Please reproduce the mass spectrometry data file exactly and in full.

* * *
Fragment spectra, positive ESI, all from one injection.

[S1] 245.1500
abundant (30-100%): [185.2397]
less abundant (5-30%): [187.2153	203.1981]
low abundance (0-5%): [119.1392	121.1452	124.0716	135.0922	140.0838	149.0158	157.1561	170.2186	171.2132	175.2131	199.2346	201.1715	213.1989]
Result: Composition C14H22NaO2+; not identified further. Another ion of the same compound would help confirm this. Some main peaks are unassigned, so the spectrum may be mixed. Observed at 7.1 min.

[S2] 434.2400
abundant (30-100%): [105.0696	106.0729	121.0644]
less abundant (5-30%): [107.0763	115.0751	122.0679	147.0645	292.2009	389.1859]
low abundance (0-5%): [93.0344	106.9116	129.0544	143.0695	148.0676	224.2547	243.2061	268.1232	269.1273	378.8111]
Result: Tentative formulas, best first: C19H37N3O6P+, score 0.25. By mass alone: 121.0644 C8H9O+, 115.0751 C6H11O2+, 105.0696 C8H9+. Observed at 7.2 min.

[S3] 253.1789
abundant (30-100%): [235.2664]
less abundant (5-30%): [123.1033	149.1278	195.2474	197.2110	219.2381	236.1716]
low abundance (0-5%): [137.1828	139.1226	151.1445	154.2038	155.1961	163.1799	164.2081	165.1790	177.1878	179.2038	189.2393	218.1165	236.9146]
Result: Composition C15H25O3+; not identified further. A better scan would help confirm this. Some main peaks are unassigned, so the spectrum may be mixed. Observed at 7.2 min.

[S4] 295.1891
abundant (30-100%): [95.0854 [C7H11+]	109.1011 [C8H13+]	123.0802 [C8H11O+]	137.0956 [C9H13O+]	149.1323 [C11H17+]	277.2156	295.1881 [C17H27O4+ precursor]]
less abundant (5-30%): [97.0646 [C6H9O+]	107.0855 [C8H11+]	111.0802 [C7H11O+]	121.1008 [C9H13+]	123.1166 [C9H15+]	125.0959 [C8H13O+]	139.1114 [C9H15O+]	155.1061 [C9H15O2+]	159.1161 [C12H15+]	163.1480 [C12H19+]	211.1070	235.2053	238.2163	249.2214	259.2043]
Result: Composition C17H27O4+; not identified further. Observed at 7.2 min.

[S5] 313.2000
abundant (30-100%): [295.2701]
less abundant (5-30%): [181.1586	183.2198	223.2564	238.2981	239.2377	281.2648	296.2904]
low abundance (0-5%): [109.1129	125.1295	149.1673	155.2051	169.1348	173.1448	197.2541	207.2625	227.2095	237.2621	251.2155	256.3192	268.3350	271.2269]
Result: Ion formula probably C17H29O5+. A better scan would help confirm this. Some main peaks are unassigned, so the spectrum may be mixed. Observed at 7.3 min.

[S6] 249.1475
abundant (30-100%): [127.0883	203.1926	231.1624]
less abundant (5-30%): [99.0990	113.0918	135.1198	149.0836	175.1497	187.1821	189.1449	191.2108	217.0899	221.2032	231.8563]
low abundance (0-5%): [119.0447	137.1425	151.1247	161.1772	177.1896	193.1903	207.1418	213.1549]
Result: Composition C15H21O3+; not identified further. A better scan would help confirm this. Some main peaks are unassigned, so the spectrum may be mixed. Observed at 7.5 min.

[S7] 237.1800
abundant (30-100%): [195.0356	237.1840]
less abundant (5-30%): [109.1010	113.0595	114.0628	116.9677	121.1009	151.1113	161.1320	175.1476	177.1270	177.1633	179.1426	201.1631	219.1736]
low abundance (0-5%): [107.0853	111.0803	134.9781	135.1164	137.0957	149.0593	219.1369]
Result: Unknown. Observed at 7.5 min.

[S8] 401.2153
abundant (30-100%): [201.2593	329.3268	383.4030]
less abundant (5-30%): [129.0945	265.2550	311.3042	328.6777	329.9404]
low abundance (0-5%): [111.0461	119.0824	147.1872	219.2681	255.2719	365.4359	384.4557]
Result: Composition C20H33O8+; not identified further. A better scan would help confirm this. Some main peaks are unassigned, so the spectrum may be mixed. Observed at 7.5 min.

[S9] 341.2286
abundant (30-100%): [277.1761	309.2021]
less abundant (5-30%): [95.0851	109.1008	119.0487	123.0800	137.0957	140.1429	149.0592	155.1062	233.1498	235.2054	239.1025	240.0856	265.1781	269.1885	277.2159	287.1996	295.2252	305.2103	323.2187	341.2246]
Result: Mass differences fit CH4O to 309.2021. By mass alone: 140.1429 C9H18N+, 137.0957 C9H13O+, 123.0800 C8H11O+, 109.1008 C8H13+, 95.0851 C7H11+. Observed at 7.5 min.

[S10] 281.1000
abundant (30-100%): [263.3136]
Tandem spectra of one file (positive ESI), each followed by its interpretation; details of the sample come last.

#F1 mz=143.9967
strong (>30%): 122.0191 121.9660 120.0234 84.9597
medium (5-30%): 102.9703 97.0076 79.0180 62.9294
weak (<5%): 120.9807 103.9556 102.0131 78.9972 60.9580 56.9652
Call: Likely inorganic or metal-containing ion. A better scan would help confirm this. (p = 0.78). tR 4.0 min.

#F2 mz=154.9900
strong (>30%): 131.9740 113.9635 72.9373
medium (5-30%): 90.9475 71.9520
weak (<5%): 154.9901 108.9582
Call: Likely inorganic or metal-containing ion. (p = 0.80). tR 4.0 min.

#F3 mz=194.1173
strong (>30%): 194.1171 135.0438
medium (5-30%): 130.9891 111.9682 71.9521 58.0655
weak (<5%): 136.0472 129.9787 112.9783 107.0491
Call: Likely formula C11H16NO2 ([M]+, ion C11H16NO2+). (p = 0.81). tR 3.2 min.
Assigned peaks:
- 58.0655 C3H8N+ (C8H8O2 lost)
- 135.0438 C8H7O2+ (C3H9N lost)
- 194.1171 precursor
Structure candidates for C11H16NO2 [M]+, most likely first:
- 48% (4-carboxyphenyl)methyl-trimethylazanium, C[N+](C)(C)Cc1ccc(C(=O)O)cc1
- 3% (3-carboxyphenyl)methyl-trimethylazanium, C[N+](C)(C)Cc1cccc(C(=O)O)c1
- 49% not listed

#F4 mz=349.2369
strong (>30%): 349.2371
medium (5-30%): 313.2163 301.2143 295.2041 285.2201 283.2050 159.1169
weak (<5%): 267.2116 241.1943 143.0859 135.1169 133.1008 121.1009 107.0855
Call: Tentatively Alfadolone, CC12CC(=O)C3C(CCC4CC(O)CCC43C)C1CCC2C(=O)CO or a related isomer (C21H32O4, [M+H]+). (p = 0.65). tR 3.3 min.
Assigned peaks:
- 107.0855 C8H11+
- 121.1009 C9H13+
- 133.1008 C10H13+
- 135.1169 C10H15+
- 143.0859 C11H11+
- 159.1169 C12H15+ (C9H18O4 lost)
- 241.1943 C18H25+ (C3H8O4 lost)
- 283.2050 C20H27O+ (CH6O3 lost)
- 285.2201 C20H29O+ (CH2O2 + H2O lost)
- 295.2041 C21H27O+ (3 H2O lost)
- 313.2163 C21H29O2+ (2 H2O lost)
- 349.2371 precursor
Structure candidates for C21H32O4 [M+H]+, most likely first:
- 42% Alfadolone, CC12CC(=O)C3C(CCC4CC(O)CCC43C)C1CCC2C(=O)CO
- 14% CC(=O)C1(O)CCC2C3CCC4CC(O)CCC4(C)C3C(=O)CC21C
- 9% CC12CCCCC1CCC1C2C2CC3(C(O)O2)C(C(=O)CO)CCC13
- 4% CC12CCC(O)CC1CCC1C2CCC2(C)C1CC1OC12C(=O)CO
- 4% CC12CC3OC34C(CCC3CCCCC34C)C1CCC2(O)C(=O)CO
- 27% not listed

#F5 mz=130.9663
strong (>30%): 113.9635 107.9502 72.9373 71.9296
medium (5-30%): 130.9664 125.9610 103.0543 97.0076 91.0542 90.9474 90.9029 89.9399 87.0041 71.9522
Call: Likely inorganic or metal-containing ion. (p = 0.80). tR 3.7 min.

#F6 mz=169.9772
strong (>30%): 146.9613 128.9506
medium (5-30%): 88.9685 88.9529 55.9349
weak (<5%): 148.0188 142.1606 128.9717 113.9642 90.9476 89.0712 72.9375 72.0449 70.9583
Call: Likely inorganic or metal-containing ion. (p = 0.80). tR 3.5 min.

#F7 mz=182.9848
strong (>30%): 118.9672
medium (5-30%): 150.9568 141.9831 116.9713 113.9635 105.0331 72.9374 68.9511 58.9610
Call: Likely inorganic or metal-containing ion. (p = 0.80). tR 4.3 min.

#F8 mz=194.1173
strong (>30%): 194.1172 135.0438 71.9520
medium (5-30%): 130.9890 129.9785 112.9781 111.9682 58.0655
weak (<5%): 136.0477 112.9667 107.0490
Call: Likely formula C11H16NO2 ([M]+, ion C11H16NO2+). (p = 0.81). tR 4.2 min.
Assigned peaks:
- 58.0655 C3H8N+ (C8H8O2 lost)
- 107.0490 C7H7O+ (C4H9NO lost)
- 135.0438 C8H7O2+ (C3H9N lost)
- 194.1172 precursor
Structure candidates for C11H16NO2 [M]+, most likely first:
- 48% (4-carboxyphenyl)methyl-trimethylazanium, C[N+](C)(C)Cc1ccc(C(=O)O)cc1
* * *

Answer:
Fragment spectra, positive ESI, all from one injection.

[S1] 245.1500
abundant (30-100%): [185.2397]
less abundant (5-30%): [187.2153	203.1981]
low abundance (0-5%): [119.1392	121.1452	124.0716	135.0922	140.0838	149.0158	157.1561	170.2186	171.2132	175.2131	199.2346	201.1715	213.1989]
Result: Composition C14H22NaO2+; not identified further. Another ion of the same compound would help confirm this. Some main peaks are unassigned, so the spectrum may be mixed. Observed at 7.1 min.

[S2] 434.2400
abundant (30-100%): [105.0696	106.0729	121.0644]
less abundant (5-30%): [107.0763	115.0751	122.0679	147.0645	292.2009	389.1859]
low abundance (0-5%): [93.0344	106.9116	129.0544	143.0695	148.0676	224.2547	243.2061	268.1232	269.1273	378.8111]
Result: Tentative formulas, best first: C19H37N3O6P+, score 0.25. By mass alone: 121.0644 C8H9O+, 115.0751 C6H11O2+, 105.0696 C8H9+. Observed at 7.2 min.

[S3] 253.1789
abundant (30-100%): [235.2664]
less abundant (5-30%): [123.1033	149.1278	195.2474	197.2110	219.2381	236.1716]
low abundance (0-5%): [137.1828	139.1226	151.1445	154.2038	155.1961	163.1799	164.2081	165.1790	177.1878	179.2038	189.2393	218.1165	236.9146]
Result: Composition C15H25O3+; not identified further. A better scan would help confirm this. Some main peaks are unassigned, so the spectrum may be mixed. Observed at 7.2 min.

[S4] 295.1891
abundant (30-100%): [95.0854 [C7H11+]	109.1011 [C8H13+]	123.0802 [C8H11O+]	137.0956 [C9H13O+]	149.1323 [C11H17+]	277.2156	295.1881 [C17H27O4+ precursor]]
less abundant (5-30%): [97.0646 [C6H9O+]	107.0855 [C8H11+]	111.0802 [C7H11O+]	121.1008 [C9H13+]	123.1166 [C9H15+]	125.0959 [C8H13O+]	139.1114 [C9H15O+]	155.1061 [C9H15O2+]	159.1161 [C12H15+]	163.1480 [C12H19+]	211.1070	235.2053	238.2163	249.2214	259.2043]
Result: Composition C17H27O4+; not identified further. Observed at 7.2 min.

[S5] 313.2000
abundant (30-100%): [295.2701]
less abundant (5-30%): [181.1586	183.2198	223.2564	238.2981	239.2377	281.2648	296.2904]
low abundance (0-5%): [109.1129	125.1295	149.1673	155.2051	169.1348	173.1448	197.2541	207.2625	227.2095	237.2621	251.2155	256.3192	268.3350	271.2269]
Result: Ion formula probably C17H29O5+. A better scan would help confirm this. Some main peaks are unassigned, so the spectrum may be mixed. Observed at 7.3 min.

[S6] 249.1475
abundant (30-100%): [127.0883	203.1926	231.1624]
less abundant (5-30%): [99.0990	113.0918	135.1198	149.0836	175.1497	187.1821	189.1449	191.2108	217.0899	221.2032	231.8563]
low abundance (0-5%): [119.0447	137.1425	151.1247	161.1772	177.1896	193.1903	207.1418	213.1549]
Result: Composition C15H21O3+; not identified further. A better scan would help confirm this. Some main peaks are unassigned, so the spectrum may be mixed. Observed at 7.5 min.

[S7] 237.1800
abundant (30-100%): [195.0356	237.1840]
less abundant (5-30%): [109.1010	113.0595	114.0628	116.9677	121.1009	151.1113	161.1320	175.1476	177.1270	177.1633	179.1426	201.1631	219.1736]
low abundance (0-5%): [107.0853	111.0803	134.9781	135.1164	137.0957	149.0593	219.1369]
Result: Unknown. Observed at 7.5 min.

[S8] 401.2153
abundant (30-100%): [201.2593	329.3268	383.4030]
less abundant (5-30%): [129.0945	265.2550	311.3042	328.6777	329.9404]
low abundance (0-5%): [111.0461	119.0824	147.1872	219.2681	255.2719	365.4359	384.4557]
Result: Composition C20H33O8+; not identified further. A better scan would help confirm this. Some main peaks are unassigned, so the spectrum may be mixed. Observed at 7.5 min.

[S9] 341.2286
abundant (30-100%): [277.1761	309.2021]
less abundant (5-30%): [95.0851	109.1008	119.0487	123.0800	137.0957	140.1429	149.0592	155.1062	233.1498	235.2054	239.1025	240.0856	265.1781	269.1885	277.2159	287.1996	295.2252	305.2103	323.2187	341.2246]
Result: Mass differences fit CH4O to 309.2021. By mass alone: 140.1429 C9H18N+, 137.0957 C9H13O+, 123.0800 C8H11O+, 109.1008 C8H13+, 95.0851 C7H11+. Observed at 7.5 min.

[S10] 281.1000
abundant (30-100%): [263.3136]
Tandem spectra of one file (positive ESI), each followed by its interpretation; details of the sample come last.

#F1 mz=143.9967
strong (>30%): 122.0191 121.9660 120.0234 84.9597
medium (5-30%): 102.9703 97.0076 79.0180 62.9294
weak (<5%): 120.9807 103.9556 102.0131 78.9972 60.9580 56.9652
Call: Likely inorganic or metal-containing ion. A better scan would help confirm this. (p = 0.78). tR 4.0 min.

#F2 mz=154.9900
strong (>30%): 131.9740 113.9635 72.9373
medium (5-30%): 90.9475 71.9520
weak (<5%): 154.9901 108.9582
Call: Likely inorganic or metal-containing ion. (p = 0.80). tR 4.0 min.

#F3 mz=194.1173
strong (>30%): 194.1171 135.0438
medium (5-30%): 130.9891 111.9682 71.9521 58.0655
weak (<5%): 136.0472 129.9787 112.9783 107.0491
Call: Likely formula C11H16NO2 ([M]+, ion C11H16NO2+). (p = 0.81). tR 3.2 min.
Assigned peaks:
- 58.0655 C3H8N+ (C8H8O2 lost)
- 135.0438 C8H7O2+ (C3H9N lost)
- 194.1171 precursor
Structure candidates for C11H16NO2 [M]+, most likely first:
- 48% (4-carboxyphenyl)methyl-trimethylazanium, C[N+](C)(C)Cc1ccc(C(=O)O)cc1
- 3% (3-carboxyphenyl)methyl-trimethylazanium, C[N+](C)(C)Cc1cccc(C(=O)O)c1
- 49% not listed

#F4 mz=349.2369
strong (>30%): 349.2371
medium (5-30%): 313.2163 301.2143 295.2041 285.2201 283.2050 159.1169
weak (<5%): 267.2116 241.1943 143.0859 135.1169 133.1008 121.1009 107.0855
Call: Tentatively Alfadolone, CC12CC(=O)C3C(CCC4CC(O)CCC43C)C1CCC2C(=O)CO or a related isomer (C21H32O4, [M+H]+). (p = 0.65). tR 3.3 min.
Assigned peaks:
- 107.0855 C8H11+
- 121.1009 C9H13+
- 133.1008 C10H13+
- 135.1169 C10H15+
- 143.0859 C11H11+
- 159.1169 C12H15+ (C9H18O4 lost)
- 241.1943 C18H25+ (C3H8O4 lost)
- 283.2050 C20H27O+ (CH6O3 lost)
- 285.2201 C20H29O+ (CH2O2 + H2O lost)
- 295.2041 C21H27O+ (3 H2O lost)
- 313.2163 C21H29O2+ (2 H2O lost)
- 349.2371 precursor
Structure candidates for C21H32O4 [M+H]+, most likely first:
- 42% Alfadolone, CC12CC(=O)C3C(CCC4CC(O)CCC43C)C1CCC2C(=O)CO
- 14% CC(=O)C1(O)CCC2C3CCC4CC(O)CCC4(C)C3C(=O)CC21C
- 9% CC12CCCCC1CCC1C2C2CC3(C(O)O2)C(C(=O)CO)CCC13
- 4% CC12CCC(O)CC1CCC1C2CCC2(C)C1CC1OC12C(=O)CO
- 4% CC12CC3OC34C(CCC3CCCCC34C)C1CCC2(O)C(=O)CO
- 27% not listed

#F5 mz=130.9663
strong (>30%): 113.9635 107.9502 72.9373 71.9296
medium (5-30%): 130.9664 125.9610 103.0543 97.0076 91.0542 90.9474 90.9029 89.9399 87.0041 71.9522
Call: Likely inorganic or metal-containing ion. (p = 0.80). tR 3.7 min.

#F6 mz=169.9772
strong (>30%): 146.9613 128.9506
medium (5-30%): 88.9685 88.9529 55.9349
weak (<5%): 148.0188 142.1606 128.9717 113.9642 90.9476 89.0712 72.9375 72.0449 70.9583
Call: Likely inorganic or metal-containing ion. (p = 0.80). tR 3.5 min.

#F7 mz=182.9848
strong (>30%): 118.9672
medium (5-30%): 150.9568 141.9831 116.9713 113.9635 105.0331 72.9374 68.9511 58.9610
Call: Likely inorganic or metal-containing ion. (p = 0.80). tR 4.3 min.

#F8 mz=194.1173
strong (>30%): 194.1172 135.0438 71.9520
medium (5-30%): 130.9890 129.9785 112.9781 111.9682 58.0655
weak (<5%): 136.0477 112.9667 107.0490
Call: Likely formula C11H16NO2 ([M]+, ion C11H16NO2+). (p = 0.81). tR 4.2 min.
Assigned peaks:
- 58.0655 C3H8N+ (C8H8O2 lost)
- 107.0490 C7H7O+ (C4H9NO lost)
- 135.0438 C8H7O2+ (C3H9N lost)
- 194.1172 precursor
Structure candidates for C11H16NO2 [M]+, most likely first:
- 48% (4-carboxyphenyl)methyl-trimethylazanium, C[N+](C)(C)Cc1ccc(C(=O)O)cc1